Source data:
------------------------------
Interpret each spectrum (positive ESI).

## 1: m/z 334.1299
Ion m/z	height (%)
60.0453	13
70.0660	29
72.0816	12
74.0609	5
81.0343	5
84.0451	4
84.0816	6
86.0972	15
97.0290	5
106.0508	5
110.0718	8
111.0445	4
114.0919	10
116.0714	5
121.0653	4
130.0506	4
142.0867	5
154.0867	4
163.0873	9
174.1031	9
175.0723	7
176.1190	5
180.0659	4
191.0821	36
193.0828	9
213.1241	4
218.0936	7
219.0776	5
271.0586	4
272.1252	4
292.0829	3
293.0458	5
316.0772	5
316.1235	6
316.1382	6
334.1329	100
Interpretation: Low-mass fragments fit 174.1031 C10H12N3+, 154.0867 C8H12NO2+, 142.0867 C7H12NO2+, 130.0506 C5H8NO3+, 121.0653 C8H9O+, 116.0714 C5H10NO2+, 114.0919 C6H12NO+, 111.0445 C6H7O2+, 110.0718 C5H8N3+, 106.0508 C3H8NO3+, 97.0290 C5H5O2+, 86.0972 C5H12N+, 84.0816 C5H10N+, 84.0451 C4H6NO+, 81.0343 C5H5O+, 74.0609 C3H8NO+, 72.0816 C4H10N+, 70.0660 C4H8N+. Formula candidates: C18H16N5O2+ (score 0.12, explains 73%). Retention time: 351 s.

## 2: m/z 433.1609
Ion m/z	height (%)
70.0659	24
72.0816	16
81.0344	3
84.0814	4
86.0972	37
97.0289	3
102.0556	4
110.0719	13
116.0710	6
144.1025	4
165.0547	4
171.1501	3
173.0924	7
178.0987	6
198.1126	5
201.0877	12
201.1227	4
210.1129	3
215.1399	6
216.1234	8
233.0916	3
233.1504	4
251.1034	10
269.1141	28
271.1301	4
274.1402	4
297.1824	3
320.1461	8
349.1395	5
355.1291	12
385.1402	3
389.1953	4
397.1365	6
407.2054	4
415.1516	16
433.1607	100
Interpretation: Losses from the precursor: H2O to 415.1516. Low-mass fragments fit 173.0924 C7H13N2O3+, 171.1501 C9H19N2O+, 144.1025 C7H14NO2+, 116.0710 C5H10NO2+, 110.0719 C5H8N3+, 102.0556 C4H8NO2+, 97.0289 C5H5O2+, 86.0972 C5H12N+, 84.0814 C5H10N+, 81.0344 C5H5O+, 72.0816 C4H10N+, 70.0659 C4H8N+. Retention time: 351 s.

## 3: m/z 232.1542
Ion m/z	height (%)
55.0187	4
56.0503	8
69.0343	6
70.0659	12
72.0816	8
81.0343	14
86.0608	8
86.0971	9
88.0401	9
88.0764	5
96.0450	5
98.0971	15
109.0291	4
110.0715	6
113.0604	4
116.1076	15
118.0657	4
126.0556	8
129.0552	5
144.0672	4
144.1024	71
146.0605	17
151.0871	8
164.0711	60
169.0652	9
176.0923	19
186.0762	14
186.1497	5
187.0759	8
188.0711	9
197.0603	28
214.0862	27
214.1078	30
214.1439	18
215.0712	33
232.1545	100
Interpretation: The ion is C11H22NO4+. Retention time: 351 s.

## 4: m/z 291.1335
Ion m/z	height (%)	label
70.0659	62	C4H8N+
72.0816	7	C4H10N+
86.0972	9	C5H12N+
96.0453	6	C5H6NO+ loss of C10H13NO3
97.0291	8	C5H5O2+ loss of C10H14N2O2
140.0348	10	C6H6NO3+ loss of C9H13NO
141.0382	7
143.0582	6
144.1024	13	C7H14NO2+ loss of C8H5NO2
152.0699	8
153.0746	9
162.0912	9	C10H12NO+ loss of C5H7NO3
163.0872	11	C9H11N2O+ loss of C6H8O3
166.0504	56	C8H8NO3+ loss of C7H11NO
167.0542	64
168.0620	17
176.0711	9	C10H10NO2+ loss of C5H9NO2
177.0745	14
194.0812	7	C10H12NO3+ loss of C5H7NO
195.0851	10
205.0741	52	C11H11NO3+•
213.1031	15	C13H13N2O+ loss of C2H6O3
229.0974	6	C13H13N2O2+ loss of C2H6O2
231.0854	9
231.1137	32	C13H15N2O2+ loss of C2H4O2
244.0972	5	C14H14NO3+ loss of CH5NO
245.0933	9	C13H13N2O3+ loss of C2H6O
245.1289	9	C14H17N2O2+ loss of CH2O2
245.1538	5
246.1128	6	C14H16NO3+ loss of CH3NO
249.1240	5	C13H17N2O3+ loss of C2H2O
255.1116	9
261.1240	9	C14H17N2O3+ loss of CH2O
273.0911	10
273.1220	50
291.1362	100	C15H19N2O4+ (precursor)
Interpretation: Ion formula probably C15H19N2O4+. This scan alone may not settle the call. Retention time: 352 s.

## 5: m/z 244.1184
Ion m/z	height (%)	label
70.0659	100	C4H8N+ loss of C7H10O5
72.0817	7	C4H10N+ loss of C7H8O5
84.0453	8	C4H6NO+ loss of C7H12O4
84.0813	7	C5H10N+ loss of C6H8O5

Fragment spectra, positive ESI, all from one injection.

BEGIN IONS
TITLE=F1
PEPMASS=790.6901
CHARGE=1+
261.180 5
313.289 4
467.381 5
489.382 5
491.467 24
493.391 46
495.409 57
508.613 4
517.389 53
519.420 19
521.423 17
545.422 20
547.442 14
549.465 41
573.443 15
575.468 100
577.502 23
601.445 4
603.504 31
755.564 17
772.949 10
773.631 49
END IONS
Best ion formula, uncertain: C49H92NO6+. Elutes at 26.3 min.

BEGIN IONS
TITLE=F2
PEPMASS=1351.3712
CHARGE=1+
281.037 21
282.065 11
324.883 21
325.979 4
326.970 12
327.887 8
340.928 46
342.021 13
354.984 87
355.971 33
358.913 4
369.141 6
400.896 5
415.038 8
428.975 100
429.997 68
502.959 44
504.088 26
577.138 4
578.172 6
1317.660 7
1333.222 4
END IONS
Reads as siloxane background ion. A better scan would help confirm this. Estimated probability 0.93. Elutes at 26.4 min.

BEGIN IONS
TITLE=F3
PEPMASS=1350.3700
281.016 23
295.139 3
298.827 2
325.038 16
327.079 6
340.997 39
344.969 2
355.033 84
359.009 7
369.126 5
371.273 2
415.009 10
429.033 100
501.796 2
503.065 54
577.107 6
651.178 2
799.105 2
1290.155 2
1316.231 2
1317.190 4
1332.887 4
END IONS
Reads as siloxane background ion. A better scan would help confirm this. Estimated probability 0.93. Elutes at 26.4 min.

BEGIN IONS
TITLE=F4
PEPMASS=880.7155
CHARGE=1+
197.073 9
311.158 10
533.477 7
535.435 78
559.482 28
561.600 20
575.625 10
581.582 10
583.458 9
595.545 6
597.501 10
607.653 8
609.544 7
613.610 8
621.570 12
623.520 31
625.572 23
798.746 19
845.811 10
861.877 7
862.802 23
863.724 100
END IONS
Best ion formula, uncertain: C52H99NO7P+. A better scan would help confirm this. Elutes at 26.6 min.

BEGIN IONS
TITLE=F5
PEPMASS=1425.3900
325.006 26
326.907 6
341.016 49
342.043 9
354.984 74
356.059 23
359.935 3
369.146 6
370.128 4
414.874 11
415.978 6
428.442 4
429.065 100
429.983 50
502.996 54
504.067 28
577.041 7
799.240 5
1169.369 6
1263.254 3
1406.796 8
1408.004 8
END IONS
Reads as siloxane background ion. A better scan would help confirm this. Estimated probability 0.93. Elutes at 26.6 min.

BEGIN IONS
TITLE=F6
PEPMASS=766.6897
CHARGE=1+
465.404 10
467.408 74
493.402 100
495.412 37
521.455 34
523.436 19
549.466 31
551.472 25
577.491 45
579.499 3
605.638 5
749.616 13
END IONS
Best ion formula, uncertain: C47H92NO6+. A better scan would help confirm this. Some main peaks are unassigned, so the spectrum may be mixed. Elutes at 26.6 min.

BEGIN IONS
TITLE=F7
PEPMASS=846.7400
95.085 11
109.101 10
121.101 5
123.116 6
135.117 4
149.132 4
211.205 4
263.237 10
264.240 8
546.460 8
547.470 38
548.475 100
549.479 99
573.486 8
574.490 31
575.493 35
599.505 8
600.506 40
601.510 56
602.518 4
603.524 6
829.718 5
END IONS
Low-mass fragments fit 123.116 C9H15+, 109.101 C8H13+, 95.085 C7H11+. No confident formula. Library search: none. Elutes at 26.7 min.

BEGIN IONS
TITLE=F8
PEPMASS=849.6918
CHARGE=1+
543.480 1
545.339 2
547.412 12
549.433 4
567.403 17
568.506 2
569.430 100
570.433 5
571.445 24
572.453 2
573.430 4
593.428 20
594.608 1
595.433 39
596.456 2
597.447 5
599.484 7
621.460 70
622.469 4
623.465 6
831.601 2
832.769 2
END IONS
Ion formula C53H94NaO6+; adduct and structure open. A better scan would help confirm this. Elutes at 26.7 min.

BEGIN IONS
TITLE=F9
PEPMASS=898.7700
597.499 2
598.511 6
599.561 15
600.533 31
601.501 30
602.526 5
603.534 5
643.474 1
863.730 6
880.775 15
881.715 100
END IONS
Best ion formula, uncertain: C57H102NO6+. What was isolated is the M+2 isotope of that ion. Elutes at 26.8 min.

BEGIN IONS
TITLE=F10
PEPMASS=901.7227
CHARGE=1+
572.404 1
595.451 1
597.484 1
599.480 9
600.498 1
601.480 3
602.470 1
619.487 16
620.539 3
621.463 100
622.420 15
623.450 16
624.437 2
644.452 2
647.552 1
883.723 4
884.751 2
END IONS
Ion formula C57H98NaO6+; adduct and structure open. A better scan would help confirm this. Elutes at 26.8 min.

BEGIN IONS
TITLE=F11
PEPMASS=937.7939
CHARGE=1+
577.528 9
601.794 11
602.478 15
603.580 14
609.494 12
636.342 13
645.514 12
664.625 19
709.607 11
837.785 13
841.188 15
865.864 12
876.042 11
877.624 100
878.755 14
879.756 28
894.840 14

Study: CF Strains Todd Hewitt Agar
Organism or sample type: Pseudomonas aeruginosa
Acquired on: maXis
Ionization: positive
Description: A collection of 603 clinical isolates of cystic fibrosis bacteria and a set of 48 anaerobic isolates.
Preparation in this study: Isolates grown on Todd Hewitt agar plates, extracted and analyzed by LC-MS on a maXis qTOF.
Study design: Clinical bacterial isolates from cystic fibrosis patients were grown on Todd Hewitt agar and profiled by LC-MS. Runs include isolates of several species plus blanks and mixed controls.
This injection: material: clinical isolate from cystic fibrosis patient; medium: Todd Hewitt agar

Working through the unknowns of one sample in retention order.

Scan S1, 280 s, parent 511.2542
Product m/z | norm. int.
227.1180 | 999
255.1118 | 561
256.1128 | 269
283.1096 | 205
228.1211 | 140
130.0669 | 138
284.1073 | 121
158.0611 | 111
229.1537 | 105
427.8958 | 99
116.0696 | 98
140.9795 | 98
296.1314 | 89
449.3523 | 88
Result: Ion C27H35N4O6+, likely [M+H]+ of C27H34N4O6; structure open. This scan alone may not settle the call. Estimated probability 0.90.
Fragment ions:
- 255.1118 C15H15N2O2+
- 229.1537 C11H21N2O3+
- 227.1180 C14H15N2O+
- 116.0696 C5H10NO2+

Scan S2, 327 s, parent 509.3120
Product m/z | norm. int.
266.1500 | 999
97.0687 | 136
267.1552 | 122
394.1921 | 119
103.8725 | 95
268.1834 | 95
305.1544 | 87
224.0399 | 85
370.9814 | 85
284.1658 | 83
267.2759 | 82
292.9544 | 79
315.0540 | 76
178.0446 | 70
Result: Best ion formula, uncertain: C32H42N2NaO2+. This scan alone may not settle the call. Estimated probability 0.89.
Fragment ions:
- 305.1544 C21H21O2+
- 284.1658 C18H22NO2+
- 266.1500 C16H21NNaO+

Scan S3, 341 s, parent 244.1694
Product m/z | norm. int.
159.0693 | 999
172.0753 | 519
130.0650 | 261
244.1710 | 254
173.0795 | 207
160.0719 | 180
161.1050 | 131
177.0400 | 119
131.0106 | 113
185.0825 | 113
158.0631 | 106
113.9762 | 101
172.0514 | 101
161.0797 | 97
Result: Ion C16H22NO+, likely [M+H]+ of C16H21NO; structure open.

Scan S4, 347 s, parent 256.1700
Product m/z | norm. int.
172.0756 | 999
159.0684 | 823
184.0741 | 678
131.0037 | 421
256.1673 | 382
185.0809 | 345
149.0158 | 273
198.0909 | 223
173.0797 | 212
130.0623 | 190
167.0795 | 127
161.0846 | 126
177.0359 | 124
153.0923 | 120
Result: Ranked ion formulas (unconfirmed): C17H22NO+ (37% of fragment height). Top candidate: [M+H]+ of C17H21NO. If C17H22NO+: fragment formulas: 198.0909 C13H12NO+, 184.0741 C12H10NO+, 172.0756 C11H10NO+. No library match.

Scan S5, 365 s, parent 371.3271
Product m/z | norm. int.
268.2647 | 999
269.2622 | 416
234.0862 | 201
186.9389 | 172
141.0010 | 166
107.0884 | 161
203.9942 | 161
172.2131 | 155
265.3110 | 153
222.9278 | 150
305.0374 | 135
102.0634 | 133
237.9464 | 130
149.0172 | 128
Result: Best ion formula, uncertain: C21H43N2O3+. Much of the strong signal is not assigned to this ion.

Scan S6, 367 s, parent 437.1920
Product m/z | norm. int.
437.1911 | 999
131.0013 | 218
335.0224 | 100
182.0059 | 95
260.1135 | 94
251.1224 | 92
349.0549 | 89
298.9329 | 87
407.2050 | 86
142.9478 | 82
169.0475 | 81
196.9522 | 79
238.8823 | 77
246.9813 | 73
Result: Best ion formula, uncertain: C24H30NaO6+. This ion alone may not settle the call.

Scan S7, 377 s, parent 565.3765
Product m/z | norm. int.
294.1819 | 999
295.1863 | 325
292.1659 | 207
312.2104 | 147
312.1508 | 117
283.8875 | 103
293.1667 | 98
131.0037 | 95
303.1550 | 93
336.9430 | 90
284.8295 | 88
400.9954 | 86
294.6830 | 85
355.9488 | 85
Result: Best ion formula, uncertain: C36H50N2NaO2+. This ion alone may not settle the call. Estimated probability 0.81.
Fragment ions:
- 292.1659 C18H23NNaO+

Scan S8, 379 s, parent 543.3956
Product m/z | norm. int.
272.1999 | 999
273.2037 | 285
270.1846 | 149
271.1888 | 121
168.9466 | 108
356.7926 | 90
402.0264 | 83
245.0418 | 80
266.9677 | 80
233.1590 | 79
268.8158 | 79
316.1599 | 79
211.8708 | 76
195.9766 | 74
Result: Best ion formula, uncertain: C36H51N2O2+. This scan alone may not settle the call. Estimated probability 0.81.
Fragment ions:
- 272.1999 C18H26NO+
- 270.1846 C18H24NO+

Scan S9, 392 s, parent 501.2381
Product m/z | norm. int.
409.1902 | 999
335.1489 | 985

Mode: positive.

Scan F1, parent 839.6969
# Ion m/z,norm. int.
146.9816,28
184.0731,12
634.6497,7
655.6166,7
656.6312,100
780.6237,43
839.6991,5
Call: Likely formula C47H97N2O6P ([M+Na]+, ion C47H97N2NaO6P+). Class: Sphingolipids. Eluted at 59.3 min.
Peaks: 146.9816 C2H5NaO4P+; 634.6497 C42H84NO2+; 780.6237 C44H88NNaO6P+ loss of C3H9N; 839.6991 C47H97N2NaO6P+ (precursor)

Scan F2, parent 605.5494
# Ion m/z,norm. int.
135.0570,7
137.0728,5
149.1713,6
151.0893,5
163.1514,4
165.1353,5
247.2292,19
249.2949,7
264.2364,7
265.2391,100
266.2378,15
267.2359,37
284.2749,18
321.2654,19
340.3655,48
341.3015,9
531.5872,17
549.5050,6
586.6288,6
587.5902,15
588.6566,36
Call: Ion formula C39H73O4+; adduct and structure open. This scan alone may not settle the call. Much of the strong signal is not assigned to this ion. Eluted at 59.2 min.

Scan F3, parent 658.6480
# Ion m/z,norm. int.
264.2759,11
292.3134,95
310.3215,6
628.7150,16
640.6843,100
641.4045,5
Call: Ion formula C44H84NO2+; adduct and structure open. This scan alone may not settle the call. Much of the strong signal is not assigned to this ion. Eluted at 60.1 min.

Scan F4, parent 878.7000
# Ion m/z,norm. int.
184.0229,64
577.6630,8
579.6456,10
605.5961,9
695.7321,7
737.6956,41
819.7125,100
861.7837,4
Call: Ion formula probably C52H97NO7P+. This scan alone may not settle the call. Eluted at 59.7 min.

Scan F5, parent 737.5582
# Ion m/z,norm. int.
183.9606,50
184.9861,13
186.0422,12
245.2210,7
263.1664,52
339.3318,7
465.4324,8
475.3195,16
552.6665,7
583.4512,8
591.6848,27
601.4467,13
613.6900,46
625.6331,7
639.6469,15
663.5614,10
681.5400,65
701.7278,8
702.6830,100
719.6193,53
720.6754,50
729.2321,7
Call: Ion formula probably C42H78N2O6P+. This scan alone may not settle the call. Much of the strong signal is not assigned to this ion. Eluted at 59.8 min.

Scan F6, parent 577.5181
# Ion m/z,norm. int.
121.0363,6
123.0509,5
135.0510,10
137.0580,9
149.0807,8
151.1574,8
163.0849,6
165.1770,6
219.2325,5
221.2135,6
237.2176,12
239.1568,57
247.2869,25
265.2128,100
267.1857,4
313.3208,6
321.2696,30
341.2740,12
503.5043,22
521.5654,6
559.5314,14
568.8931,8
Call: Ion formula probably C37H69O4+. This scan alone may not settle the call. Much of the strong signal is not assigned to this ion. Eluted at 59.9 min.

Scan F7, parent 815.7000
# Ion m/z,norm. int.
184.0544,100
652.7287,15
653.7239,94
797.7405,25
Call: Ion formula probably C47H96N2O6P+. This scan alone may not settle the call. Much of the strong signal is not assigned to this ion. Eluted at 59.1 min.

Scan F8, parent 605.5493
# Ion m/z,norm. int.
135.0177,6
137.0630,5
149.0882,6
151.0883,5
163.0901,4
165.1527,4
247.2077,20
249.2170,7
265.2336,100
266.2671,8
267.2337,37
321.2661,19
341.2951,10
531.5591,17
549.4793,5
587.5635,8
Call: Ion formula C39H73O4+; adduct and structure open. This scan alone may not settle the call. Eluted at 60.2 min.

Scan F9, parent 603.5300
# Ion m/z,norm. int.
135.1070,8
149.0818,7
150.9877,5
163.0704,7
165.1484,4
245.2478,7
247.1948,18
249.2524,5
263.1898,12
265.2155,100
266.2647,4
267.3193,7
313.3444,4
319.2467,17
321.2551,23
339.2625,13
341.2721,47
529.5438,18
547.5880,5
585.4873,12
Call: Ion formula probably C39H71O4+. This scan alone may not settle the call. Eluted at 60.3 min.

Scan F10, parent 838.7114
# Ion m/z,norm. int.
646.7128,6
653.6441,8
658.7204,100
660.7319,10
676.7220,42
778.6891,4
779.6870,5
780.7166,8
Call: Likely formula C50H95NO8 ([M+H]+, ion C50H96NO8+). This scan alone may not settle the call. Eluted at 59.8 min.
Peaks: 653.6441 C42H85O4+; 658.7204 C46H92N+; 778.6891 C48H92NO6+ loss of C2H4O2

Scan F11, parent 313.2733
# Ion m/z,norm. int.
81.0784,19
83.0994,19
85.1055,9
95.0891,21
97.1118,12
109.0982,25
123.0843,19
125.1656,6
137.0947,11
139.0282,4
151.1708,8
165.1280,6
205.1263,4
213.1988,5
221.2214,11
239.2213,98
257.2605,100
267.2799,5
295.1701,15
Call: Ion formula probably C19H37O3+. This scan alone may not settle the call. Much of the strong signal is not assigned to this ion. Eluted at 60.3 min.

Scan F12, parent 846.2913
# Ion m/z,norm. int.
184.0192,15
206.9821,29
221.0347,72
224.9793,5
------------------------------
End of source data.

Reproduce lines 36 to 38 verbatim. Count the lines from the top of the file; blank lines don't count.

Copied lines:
316.0772	5
316.1235	6
316.1382	6